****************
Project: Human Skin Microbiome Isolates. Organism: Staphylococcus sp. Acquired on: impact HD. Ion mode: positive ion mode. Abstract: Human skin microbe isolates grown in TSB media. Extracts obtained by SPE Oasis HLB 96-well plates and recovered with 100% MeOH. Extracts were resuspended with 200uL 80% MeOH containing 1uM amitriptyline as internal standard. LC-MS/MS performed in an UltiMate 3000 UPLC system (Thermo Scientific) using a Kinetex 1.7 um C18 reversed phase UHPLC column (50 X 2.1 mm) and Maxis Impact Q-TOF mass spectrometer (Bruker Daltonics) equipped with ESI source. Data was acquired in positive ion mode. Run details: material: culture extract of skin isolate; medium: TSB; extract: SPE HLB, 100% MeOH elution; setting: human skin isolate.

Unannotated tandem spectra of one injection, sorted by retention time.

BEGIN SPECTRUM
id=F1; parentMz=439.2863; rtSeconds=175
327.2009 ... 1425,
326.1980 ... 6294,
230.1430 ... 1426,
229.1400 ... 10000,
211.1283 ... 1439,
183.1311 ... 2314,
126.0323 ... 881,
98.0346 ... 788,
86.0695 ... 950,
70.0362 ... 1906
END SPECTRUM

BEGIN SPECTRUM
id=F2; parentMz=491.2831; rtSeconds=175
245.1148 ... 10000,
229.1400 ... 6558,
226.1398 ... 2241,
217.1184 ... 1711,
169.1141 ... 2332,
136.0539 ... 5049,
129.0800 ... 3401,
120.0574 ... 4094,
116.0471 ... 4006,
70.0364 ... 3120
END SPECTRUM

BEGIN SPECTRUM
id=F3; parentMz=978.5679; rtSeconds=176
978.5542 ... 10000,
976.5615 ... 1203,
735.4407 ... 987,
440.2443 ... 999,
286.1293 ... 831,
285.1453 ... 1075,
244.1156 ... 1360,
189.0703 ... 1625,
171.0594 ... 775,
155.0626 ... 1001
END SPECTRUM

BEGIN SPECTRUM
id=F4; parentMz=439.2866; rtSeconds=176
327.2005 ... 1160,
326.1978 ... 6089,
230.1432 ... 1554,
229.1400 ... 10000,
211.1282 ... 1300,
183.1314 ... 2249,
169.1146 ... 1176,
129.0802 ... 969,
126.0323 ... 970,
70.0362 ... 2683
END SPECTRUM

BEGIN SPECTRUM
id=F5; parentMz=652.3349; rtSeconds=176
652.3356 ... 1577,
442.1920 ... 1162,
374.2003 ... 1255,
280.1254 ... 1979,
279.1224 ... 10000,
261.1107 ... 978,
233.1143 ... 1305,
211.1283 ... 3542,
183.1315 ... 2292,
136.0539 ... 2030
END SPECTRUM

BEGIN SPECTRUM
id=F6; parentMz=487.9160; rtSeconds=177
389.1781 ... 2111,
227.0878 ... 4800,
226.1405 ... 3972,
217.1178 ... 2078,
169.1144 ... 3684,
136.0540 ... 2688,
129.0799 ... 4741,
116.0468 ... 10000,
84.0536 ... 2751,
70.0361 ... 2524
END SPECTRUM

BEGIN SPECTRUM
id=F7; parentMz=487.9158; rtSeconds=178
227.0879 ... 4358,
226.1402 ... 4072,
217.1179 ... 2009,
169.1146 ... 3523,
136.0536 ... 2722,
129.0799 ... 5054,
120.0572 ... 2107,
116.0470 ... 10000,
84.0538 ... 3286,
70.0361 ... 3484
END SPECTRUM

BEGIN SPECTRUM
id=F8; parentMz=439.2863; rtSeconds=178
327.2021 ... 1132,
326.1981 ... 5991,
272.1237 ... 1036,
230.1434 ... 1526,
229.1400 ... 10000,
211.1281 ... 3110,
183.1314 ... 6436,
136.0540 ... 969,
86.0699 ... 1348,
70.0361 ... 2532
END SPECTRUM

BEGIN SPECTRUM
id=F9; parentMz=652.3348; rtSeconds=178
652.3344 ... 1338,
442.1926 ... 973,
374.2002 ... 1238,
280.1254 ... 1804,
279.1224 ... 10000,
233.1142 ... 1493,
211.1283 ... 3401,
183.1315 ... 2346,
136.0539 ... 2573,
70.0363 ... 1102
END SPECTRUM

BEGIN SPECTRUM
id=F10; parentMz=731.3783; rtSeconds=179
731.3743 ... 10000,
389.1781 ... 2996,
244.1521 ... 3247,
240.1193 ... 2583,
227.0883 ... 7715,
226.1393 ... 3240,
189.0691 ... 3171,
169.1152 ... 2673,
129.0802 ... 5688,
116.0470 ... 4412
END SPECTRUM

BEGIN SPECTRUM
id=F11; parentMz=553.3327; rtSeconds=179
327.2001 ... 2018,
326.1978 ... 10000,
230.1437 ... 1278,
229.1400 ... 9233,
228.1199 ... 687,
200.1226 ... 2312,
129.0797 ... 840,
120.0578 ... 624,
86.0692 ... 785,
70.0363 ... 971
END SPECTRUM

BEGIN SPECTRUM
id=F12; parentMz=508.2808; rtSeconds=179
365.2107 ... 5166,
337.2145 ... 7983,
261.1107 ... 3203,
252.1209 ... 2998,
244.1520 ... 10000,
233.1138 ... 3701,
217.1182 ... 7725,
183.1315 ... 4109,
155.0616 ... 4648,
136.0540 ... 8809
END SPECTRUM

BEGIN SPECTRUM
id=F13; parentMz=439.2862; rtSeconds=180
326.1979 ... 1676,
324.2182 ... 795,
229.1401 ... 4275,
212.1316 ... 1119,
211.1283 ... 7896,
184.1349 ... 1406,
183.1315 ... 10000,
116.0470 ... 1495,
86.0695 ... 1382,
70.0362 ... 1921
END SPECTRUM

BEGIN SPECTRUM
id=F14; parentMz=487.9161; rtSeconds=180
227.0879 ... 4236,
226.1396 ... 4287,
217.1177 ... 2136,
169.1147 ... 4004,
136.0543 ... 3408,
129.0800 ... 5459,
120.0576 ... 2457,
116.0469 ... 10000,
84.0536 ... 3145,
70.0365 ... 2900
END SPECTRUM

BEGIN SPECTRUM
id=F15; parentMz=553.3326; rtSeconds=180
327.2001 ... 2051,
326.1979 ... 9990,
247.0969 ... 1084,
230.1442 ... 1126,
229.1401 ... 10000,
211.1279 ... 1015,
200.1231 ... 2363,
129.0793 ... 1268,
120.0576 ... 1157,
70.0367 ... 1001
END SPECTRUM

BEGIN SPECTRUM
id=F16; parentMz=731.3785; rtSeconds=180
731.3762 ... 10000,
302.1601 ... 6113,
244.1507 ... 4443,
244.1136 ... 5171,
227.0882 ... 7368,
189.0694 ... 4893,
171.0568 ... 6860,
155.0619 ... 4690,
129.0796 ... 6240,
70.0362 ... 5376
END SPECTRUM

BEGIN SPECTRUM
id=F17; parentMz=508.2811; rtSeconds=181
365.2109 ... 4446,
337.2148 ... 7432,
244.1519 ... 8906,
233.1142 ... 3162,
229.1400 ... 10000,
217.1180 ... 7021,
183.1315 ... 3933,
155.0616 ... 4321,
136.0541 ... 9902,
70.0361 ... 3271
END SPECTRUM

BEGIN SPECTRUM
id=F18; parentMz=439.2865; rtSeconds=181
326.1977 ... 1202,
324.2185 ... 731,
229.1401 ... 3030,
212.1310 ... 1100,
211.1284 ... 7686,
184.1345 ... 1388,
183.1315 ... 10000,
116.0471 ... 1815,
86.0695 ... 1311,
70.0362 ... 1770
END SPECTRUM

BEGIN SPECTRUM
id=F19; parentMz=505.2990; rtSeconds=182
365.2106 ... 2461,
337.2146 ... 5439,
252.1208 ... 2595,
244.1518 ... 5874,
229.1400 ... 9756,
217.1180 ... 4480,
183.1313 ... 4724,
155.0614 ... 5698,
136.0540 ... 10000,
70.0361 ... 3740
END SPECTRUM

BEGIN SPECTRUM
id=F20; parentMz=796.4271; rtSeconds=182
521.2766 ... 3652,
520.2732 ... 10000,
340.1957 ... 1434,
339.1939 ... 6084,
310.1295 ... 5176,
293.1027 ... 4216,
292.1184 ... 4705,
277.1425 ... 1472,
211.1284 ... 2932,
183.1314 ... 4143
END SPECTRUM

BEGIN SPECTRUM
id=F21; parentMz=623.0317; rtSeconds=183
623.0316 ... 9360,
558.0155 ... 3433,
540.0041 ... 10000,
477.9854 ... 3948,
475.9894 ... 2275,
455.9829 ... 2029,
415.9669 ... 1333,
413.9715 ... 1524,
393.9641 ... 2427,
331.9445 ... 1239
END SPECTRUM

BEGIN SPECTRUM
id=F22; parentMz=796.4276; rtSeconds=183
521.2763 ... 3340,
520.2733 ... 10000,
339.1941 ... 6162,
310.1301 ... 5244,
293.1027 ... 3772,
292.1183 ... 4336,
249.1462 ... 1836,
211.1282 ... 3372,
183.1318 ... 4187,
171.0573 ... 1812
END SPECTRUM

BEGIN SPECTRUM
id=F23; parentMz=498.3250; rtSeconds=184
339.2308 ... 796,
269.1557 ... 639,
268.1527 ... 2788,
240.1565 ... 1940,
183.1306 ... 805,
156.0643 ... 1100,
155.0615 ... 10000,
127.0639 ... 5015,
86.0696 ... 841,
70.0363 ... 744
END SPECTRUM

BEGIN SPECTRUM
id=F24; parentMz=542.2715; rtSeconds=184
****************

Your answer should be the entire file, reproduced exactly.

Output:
Project: Human Skin Microbiome Isolates. Organism: Staphylococcus sp. Acquired on: impact HD. Ion mode: positive ion mode. Abstract: Human skin microbe isolates grown in TSB media. Extracts obtained by SPE Oasis HLB 96-well plates and recovered with 100% MeOH. Extracts were resuspended with 200uL 80% MeOH containing 1uM amitriptyline as internal standard. LC-MS/MS performed in an UltiMate 3000 UPLC system (Thermo Scientific) using a Kinetex 1.7 um C18 reversed phase UHPLC column (50 X 2.1 mm) and Maxis Impact Q-TOF mass spectrometer (Bruker Daltonics) equipped with ESI source. Data was acquired in positive ion mode. Run details: material: culture extract of skin isolate; medium: TSB; extract: SPE HLB, 100% MeOH elution; setting: human skin isolate.

Unannotated tandem spectra of one injection, sorted by retention time.

BEGIN SPECTRUM
id=F1; parentMz=439.2863; rtSeconds=175
327.2009 ... 1425,
326.1980 ... 6294,
230.1430 ... 1426,
229.1400 ... 10000,
211.1283 ... 1439,
183.1311 ... 2314,
126.0323 ... 881,
98.0346 ... 788,
86.0695 ... 950,
70.0362 ... 1906
END SPECTRUM

BEGIN SPECTRUM
id=F2; parentMz=491.2831; rtSeconds=175
245.1148 ... 10000,
229.1400 ... 6558,
226.1398 ... 2241,
217.1184 ... 1711,
169.1141 ... 2332,
136.0539 ... 5049,
129.0800 ... 3401,
120.0574 ... 4094,
116.0471 ... 4006,
70.0364 ... 3120
END SPECTRUM

BEGIN SPECTRUM
id=F3; parentMz=978.5679; rtSeconds=176
978.5542 ... 10000,
976.5615 ... 1203,
735.4407 ... 987,
440.2443 ... 999,
286.1293 ... 831,
285.1453 ... 1075,
244.1156 ... 1360,
189.0703 ... 1625,
171.0594 ... 775,
155.0626 ... 1001
END SPECTRUM

BEGIN SPECTRUM
id=F4; parentMz=439.2866; rtSeconds=176
327.2005 ... 1160,
326.1978 ... 6089,
230.1432 ... 1554,
229.1400 ... 10000,
211.1282 ... 1300,
183.1314 ... 2249,
169.1146 ... 1176,
129.0802 ... 969,
126.0323 ... 970,
70.0362 ... 2683
END SPECTRUM

BEGIN SPECTRUM
id=F5; parentMz=652.3349; rtSeconds=176
652.3356 ... 1577,
442.1920 ... 1162,
374.2003 ... 1255,
280.1254 ... 1979,
279.1224 ... 10000,
261.1107 ... 978,
233.1143 ... 1305,
211.1283 ... 3542,
183.1315 ... 2292,
136.0539 ... 2030
END SPECTRUM

BEGIN SPECTRUM
id=F6; parentMz=487.9160; rtSeconds=177
389.1781 ... 2111,
227.0878 ... 4800,
226.1405 ... 3972,
217.1178 ... 2078,
169.1144 ... 3684,
136.0540 ... 2688,
129.0799 ... 4741,
116.0468 ... 10000,
84.0536 ... 2751,
70.0361 ... 2524
END SPECTRUM

BEGIN SPECTRUM
id=F7; parentMz=487.9158; rtSeconds=178
227.0879 ... 4358,
226.1402 ... 4072,
217.1179 ... 2009,
169.1146 ... 3523,
136.0536 ... 2722,
129.0799 ... 5054,
120.0572 ... 2107,
116.0470 ... 10000,
84.0538 ... 3286,
70.0361 ... 3484
END SPECTRUM

BEGIN SPECTRUM
id=F8; parentMz=439.2863; rtSeconds=178
327.2021 ... 1132,
326.1981 ... 5991,
272.1237 ... 1036,
230.1434 ... 1526,
229.1400 ... 10000,
211.1281 ... 3110,
183.1314 ... 6436,
136.0540 ... 969,
86.0699 ... 1348,
70.0361 ... 2532
END SPECTRUM

BEGIN SPECTRUM
id=F9; parentMz=652.3348; rtSeconds=178
652.3344 ... 1338,
442.1926 ... 973,
374.2002 ... 1238,
280.1254 ... 1804,
279.1224 ... 10000,
233.1142 ... 1493,
211.1283 ... 3401,
183.1315 ... 2346,
136.0539 ... 2573,
70.0363 ... 1102
END SPECTRUM

BEGIN SPECTRUM
id=F10; parentMz=731.3783; rtSeconds=179
731.3743 ... 10000,
389.1781 ... 2996,
244.1521 ... 3247,
240.1193 ... 2583,
227.0883 ... 7715,
226.1393 ... 3240,
189.0691 ... 3171,
169.1152 ... 2673,
129.0802 ... 5688,
116.0470 ... 4412
END SPECTRUM

BEGIN SPECTRUM
id=F11; parentMz=553.3327; rtSeconds=179
327.2001 ... 2018,
326.1978 ... 10000,
230.1437 ... 1278,
229.1400 ... 9233,
228.1199 ... 687,
200.1226 ... 2312,
129.0797 ... 840,
120.0578 ... 624,
86.0692 ... 785,
70.0363 ... 971
END SPECTRUM

BEGIN SPECTRUM
id=F12; parentMz=508.2808; rtSeconds=179
365.2107 ... 5166,
337.2145 ... 7983,
261.1107 ... 3203,
252.1209 ... 2998,
244.1520 ... 10000,
233.1138 ... 3701,
217.1182 ... 7725,
183.1315 ... 4109,
155.0616 ... 4648,
136.0540 ... 8809
END SPECTRUM

BEGIN SPECTRUM
id=F13; parentMz=439.2862; rtSeconds=180
326.1979 ... 1676,
324.2182 ... 795,
229.1401 ... 4275,
212.1316 ... 1119,
211.1283 ... 7896,
184.1349 ... 1406,
183.1315 ... 10000,
116.0470 ... 1495,
86.0695 ... 1382,
70.0362 ... 1921
END SPECTRUM

BEGIN SPECTRUM
id=F14; parentMz=487.9161; rtSeconds=180
227.0879 ... 4236,
226.1396 ... 4287,
217.1177 ... 2136,
169.1147 ... 4004,
136.0543 ... 3408,
129.0800 ... 5459,
120.0576 ... 2457,
116.0469 ... 10000,
84.0536 ... 3145,
70.0365 ... 2900
END SPECTRUM

BEGIN SPECTRUM
id=F15; parentMz=553.3326; rtSeconds=180
327.2001 ... 2051,
326.1979 ... 9990,
247.0969 ... 1084,
230.1442 ... 1126,
229.1401 ... 10000,
211.1279 ... 1015,
200.1231 ... 2363,
129.0793 ... 1268,
120.0576 ... 1157,
70.0367 ... 1001
END SPECTRUM

BEGIN SPECTRUM
id=F16; parentMz=731.3785; rtSeconds=180
731.3762 ... 10000,
302.1601 ... 6113,
244.1507 ... 4443,
244.1136 ... 5171,
227.0882 ... 7368,
189.0694 ... 4893,
171.0568 ... 6860,
155.0619 ... 4690,
129.0796 ... 6240,
70.0362 ... 5376
END SPECTRUM

BEGIN SPECTRUM
id=F17; parentMz=508.2811; rtSeconds=181
365.2109 ... 4446,
337.2148 ... 7432,
244.1519 ... 8906,
233.1142 ... 3162,
229.1400 ... 10000,
217.1180 ... 7021,
183.1315 ... 3933,
155.0616 ... 4321,
136.0541 ... 9902,
70.0361 ... 3271
END SPECTRUM

BEGIN SPECTRUM
id=F18; parentMz=439.2865; rtSeconds=181
326.1977 ... 1202,
324.2185 ... 731,
229.1401 ... 3030,
212.1310 ... 1100,
211.1284 ... 7686,
184.1345 ... 1388,
183.1315 ... 10000,
116.0471 ... 1815,
86.0695 ... 1311,
70.0362 ... 1770
END SPECTRUM

BEGIN SPECTRUM
id=F19; parentMz=505.2990; rtSeconds=182
365.2106 ... 2461,
337.2146 ... 5439,
252.1208 ... 2595,
244.1518 ... 5874,
229.1400 ... 9756,
217.1180 ... 4480,
183.1313 ... 4724,
155.0614 ... 5698,
136.0540 ... 10000,
70.0361 ... 3740
END SPECTRUM

BEGIN SPECTRUM
id=F20; parentMz=796.4271; rtSeconds=182
521.2766 ... 3652,
520.2732 ... 10000,
340.1957 ... 1434,
339.1939 ... 6084,
310.1295 ... 5176,
293.1027 ... 4216,
292.1184 ... 4705,
277.1425 ... 1472,
211.1284 ... 2932,
183.1314 ... 4143
END SPECTRUM

BEGIN SPECTRUM
id=F21; parentMz=623.0317; rtSeconds=183
623.0316 ... 9360,
558.0155 ... 3433,
540.0041 ... 10000,
477.9854 ... 3948,
475.9894 ... 2275,
455.9829 ... 2029,
415.9669 ... 1333,
413.9715 ... 1524,
393.9641 ... 2427,
331.9445 ... 1239
END SPECTRUM

BEGIN SPECTRUM
id=F22; parentMz=796.4276; rtSeconds=183
521.2763 ... 3340,
520.2733 ... 10000,
339.1941 ... 6162,
310.1301 ... 5244,
293.1027 ... 3772,
292.1183 ... 4336,
249.1462 ... 1836,
211.1282 ... 3372,
183.1318 ... 4187,
171.0573 ... 1812
END SPECTRUM

BEGIN SPECTRUM
id=F23; parentMz=498.3250; rtSeconds=184
339.2308 ... 796,
269.1557 ... 639,
268.1527 ... 2788,
240.1565 ... 1940,
183.1306 ... 805,
156.0643 ... 1100,
155.0615 ... 10000,
127.0639 ... 5015,
86.0696 ... 841,
70.0363 ... 744
END SPECTRUM

BEGIN SPECTRUM
id=F24; parentMz=542.2715; rtSeconds=184